For a while, I wasn’t sure what to do with the song so I just let it sit. Then I worked up the courage to send it to my agent and she passed it along to the publisher. A few weeks ago, my editor at Macmillan got in touch to ask if I’d be willing to have “Winter Prayer” used as part of the pre-order campaign. Like I said, it was scary to think about putting something this different out there, but I also hated the idea of just letting it molder. I spoke to Aaron and he suggested having a friend of his mix and master the track before we took it live.
7. Nik Freitas worked his magic at his studio, Poppy Peak:
“When I first got the recorded session of the song, I opened it up and scrolled down the screen and realized there were a lot more tracks than I thought! At first listen I could hear where the song wanted to go, I just needed to clear up some of the instrumentation with equalizer and put more emphasis on certain parts like the bass drum and lead vocal. Once that was sounding good sonically, the song’s emotional tone was more in focus and all the other instruments seemed to sit better and do what they needed to do in elevating all their parts. I’m really happy with how the song turned out.”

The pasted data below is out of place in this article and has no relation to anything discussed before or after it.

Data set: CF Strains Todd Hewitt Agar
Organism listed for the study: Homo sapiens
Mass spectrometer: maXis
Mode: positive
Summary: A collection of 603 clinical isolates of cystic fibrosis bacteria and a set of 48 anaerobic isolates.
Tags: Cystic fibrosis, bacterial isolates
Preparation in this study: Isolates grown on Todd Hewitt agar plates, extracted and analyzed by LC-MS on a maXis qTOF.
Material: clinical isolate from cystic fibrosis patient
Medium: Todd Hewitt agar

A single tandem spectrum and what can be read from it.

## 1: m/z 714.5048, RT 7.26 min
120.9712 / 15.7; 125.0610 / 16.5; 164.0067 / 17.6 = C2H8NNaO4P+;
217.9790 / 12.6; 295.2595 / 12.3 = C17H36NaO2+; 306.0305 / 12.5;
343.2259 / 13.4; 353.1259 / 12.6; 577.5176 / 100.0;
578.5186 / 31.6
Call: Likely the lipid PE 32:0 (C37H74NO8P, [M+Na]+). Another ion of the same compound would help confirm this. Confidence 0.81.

I like to think Nik is still trapped behind that piano.
We went back and forth a few times, but somehow, we all knew when the song was where we wanted it to be.
It can be easy to say we don’t have time for art or to do the things we love, that we’re simply too busy. But I believe my writing benefits when I take the time to be creative in other ways. Music has an immediacy to it that writing doesn’t. It’s there and then it’s gone and no two performances are ever alike. When I’m singing or playing, I’m not thinking about all the things I have to do or what is or isn’t working in a draft, I’m just in the moment. It’s less a distraction than a shift in focus, and sometimes it’s just where inspiration is hiding.
When I wrote “Winter Prayer” and recorded it, I really had no idea what I would use it for, if anything. But putting it together gave me a chance to make music and work with some of my wonderfully creative friends. No matter how crazy life gets, I never want to lose that.